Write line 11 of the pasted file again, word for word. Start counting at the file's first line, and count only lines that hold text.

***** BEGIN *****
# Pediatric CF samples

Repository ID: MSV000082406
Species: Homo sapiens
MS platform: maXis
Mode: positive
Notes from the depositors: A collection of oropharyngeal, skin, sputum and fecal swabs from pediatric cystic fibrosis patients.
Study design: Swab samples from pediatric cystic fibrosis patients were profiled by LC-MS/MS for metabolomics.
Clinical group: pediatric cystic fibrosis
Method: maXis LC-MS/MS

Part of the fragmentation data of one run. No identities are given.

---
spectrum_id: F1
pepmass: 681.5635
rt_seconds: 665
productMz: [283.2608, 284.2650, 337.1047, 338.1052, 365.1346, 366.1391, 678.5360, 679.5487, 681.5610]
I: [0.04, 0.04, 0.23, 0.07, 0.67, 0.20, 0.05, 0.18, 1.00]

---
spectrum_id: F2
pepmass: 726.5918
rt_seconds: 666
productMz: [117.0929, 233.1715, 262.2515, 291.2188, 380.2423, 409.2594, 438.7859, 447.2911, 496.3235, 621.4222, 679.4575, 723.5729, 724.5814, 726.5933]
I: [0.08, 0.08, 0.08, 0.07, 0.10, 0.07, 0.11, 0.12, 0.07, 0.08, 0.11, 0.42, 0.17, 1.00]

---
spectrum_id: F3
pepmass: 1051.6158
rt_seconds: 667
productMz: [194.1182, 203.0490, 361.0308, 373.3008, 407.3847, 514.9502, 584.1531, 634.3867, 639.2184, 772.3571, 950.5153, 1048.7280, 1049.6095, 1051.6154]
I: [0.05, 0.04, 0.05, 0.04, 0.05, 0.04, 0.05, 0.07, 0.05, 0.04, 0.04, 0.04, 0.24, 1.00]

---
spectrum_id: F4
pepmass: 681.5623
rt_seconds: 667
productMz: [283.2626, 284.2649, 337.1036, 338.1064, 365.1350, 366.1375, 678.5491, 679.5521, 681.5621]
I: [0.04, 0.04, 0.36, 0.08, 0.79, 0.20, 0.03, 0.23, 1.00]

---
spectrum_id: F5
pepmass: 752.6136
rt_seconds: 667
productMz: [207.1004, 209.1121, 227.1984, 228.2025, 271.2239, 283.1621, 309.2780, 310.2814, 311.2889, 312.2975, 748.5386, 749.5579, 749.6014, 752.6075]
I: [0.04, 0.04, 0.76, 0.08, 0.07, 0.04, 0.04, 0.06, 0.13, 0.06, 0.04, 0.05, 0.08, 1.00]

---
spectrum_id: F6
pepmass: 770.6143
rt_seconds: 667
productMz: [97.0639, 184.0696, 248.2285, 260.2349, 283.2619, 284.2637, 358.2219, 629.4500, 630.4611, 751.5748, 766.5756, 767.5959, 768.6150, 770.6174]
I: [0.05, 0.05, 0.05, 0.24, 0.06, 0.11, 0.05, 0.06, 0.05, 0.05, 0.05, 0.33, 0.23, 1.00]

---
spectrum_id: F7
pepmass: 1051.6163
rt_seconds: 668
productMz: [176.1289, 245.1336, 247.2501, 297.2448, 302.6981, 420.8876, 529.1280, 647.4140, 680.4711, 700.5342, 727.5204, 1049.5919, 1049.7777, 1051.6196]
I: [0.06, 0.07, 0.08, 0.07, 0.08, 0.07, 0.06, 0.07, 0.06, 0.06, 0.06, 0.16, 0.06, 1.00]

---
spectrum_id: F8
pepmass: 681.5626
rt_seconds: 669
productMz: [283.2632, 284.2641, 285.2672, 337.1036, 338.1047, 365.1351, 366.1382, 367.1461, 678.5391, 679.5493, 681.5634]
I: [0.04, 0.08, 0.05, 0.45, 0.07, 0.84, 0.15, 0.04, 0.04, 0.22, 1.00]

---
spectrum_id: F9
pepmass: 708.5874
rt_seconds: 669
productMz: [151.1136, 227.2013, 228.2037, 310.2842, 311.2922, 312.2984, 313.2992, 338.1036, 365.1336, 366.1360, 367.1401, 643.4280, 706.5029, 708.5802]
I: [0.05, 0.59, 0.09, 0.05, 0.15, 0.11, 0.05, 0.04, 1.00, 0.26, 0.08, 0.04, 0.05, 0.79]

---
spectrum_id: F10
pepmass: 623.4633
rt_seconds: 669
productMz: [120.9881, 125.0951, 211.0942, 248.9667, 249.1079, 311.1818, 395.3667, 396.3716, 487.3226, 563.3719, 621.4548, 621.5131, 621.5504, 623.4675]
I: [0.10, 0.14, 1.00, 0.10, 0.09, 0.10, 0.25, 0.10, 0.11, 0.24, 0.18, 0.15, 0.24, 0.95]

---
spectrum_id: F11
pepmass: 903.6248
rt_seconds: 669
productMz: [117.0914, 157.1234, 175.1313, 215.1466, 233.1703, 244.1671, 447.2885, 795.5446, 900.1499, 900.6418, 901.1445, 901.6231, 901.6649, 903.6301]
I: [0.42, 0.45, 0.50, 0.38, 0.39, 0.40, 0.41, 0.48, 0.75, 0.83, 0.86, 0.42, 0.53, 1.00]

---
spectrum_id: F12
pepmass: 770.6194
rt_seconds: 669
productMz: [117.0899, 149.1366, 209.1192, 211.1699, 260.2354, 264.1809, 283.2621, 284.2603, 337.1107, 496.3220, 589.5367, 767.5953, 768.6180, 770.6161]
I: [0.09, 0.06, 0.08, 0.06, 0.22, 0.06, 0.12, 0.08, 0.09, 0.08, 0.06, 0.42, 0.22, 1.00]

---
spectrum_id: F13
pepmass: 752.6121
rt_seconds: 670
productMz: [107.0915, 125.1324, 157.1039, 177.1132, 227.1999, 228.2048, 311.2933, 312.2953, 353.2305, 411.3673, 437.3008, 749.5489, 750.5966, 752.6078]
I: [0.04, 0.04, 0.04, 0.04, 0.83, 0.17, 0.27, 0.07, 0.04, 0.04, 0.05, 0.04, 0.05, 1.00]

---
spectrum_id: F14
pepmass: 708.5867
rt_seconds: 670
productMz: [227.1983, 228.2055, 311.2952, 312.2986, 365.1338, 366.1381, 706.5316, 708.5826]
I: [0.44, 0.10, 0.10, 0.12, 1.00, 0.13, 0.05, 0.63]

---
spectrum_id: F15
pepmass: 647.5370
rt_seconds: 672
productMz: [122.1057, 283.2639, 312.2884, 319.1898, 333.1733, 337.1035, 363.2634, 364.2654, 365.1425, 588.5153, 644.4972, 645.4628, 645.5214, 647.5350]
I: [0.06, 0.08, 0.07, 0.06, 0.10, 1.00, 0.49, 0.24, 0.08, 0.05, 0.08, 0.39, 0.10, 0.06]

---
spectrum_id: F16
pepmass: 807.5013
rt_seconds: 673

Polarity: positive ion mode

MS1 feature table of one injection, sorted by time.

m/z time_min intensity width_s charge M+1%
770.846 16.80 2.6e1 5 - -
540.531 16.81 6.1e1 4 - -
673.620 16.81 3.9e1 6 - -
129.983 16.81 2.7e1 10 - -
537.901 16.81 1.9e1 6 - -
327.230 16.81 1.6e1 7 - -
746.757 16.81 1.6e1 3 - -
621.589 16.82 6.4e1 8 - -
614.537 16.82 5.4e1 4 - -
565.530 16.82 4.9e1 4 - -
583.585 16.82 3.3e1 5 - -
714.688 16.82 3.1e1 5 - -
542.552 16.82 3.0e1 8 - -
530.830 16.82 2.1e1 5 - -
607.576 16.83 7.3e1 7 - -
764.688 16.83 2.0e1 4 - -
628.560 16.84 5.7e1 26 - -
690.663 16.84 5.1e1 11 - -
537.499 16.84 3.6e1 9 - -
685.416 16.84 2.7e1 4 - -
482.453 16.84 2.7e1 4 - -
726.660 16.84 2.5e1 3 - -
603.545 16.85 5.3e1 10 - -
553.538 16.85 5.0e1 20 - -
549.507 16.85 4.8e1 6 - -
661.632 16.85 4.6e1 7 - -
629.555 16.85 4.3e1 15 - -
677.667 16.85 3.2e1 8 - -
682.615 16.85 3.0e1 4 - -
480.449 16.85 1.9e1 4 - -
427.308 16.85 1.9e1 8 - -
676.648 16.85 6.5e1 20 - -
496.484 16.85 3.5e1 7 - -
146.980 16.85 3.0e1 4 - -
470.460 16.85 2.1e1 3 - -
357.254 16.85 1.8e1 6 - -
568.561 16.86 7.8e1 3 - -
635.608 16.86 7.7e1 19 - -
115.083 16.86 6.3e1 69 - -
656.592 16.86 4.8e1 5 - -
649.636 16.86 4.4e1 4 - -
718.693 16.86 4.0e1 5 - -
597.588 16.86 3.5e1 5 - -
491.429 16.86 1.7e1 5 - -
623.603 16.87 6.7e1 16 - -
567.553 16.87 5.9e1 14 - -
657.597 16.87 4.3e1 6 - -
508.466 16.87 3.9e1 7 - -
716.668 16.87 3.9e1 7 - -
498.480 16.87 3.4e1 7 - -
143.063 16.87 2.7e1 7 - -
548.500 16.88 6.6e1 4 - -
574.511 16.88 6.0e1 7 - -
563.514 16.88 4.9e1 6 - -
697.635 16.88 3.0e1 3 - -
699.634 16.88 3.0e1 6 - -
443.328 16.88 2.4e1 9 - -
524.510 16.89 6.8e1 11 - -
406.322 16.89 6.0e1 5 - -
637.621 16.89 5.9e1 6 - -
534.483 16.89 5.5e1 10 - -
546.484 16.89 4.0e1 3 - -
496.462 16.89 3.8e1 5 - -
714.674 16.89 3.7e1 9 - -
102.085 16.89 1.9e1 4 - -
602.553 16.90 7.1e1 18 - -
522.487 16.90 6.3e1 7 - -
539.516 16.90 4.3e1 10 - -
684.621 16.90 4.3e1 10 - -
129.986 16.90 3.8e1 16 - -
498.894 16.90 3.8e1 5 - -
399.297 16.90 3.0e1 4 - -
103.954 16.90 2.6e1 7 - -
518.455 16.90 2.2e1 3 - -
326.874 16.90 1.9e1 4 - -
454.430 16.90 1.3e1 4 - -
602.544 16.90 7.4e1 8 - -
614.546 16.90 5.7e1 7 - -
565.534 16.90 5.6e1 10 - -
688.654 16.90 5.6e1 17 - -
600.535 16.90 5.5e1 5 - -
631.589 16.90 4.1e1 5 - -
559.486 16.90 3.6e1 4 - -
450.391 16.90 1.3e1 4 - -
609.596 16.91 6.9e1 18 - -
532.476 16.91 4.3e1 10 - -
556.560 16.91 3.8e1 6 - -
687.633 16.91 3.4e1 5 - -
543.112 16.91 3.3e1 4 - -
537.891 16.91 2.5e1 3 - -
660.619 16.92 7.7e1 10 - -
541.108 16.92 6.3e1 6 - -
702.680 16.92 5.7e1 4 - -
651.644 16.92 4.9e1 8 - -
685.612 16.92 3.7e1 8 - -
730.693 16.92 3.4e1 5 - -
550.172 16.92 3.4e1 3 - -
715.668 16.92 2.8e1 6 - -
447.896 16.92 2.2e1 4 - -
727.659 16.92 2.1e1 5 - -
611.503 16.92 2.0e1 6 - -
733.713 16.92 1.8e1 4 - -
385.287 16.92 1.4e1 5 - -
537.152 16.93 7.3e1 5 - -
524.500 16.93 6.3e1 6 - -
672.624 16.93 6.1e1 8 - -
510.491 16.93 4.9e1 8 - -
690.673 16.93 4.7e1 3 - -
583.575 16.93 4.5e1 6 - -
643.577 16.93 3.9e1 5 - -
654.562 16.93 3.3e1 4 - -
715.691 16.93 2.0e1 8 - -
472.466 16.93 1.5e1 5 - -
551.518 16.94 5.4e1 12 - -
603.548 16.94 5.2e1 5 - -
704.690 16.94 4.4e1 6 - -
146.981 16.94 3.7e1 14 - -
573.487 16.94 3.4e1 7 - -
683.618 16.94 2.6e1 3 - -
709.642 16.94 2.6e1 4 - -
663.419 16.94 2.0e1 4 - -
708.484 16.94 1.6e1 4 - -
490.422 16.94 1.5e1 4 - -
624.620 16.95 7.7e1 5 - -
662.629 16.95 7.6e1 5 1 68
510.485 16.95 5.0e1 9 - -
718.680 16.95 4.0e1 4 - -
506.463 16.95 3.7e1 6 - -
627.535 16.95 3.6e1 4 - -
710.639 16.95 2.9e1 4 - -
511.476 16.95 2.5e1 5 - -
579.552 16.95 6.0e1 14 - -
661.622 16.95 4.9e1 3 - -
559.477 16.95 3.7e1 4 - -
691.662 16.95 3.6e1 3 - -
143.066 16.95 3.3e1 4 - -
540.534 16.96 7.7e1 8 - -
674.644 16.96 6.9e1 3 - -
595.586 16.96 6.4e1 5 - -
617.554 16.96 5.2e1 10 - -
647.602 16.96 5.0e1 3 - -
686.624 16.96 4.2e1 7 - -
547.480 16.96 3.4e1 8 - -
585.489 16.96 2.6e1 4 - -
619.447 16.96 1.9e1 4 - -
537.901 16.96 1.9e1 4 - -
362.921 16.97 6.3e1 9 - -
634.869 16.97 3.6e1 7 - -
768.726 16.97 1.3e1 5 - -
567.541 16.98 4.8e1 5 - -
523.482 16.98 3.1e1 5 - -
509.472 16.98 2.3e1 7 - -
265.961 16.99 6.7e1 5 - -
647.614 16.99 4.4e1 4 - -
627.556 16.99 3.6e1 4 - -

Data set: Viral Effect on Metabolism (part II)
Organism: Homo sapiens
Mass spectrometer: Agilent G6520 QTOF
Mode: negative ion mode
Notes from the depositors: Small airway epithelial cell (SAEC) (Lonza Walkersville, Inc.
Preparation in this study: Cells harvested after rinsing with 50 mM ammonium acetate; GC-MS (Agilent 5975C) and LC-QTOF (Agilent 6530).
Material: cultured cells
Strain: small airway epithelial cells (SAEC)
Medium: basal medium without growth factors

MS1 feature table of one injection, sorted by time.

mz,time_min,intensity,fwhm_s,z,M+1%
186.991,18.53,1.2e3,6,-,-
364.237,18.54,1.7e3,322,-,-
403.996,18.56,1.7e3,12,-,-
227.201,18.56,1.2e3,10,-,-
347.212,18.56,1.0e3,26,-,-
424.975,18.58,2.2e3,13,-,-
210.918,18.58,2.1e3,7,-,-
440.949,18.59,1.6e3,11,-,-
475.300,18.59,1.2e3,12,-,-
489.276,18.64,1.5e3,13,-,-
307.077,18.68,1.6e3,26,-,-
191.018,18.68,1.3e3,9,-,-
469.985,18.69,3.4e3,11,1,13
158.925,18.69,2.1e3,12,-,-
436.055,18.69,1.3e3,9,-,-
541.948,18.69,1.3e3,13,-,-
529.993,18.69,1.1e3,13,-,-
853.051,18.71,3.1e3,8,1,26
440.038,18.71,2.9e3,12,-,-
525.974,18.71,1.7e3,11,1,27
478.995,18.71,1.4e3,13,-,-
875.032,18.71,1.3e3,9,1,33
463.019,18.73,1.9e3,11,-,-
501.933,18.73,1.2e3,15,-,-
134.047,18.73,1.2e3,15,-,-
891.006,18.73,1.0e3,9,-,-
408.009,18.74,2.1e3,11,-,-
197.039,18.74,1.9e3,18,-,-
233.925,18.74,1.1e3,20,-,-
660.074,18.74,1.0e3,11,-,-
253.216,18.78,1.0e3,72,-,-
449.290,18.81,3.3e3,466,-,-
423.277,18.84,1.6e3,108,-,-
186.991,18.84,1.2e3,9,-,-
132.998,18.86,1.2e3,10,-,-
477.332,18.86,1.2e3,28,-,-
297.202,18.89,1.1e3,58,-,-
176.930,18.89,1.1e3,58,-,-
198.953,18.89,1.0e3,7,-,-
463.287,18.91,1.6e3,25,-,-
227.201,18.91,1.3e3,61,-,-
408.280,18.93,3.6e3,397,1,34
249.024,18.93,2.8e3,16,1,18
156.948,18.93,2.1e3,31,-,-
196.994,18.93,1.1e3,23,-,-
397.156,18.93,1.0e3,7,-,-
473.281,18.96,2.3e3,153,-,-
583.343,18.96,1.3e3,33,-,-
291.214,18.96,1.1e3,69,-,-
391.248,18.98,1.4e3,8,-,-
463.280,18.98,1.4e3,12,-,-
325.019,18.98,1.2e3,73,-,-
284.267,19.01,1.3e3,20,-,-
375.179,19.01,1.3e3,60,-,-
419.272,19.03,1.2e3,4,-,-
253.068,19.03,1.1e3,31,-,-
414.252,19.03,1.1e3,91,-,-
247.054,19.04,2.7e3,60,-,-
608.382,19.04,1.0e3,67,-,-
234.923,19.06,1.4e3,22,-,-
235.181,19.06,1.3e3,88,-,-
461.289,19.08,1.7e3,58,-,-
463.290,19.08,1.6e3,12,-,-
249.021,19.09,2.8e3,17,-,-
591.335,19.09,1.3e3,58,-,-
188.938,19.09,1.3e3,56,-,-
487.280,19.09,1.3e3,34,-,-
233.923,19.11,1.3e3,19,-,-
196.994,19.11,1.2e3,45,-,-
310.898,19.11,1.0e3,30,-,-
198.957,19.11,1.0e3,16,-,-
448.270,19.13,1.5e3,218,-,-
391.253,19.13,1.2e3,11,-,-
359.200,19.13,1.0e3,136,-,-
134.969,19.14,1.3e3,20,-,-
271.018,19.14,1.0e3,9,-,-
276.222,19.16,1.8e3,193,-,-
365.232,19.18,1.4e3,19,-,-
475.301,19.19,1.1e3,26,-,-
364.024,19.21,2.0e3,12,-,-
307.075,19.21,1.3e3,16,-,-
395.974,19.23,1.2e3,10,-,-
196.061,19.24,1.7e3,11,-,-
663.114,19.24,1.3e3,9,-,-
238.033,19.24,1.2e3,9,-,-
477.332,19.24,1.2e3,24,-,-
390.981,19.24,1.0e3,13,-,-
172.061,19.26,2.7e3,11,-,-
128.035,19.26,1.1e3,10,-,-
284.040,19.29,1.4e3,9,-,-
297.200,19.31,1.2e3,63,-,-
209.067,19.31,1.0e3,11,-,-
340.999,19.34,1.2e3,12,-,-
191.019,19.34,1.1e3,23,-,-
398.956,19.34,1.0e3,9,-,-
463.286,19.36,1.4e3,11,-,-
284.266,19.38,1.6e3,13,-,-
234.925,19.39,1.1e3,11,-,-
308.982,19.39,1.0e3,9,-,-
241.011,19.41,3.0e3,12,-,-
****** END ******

---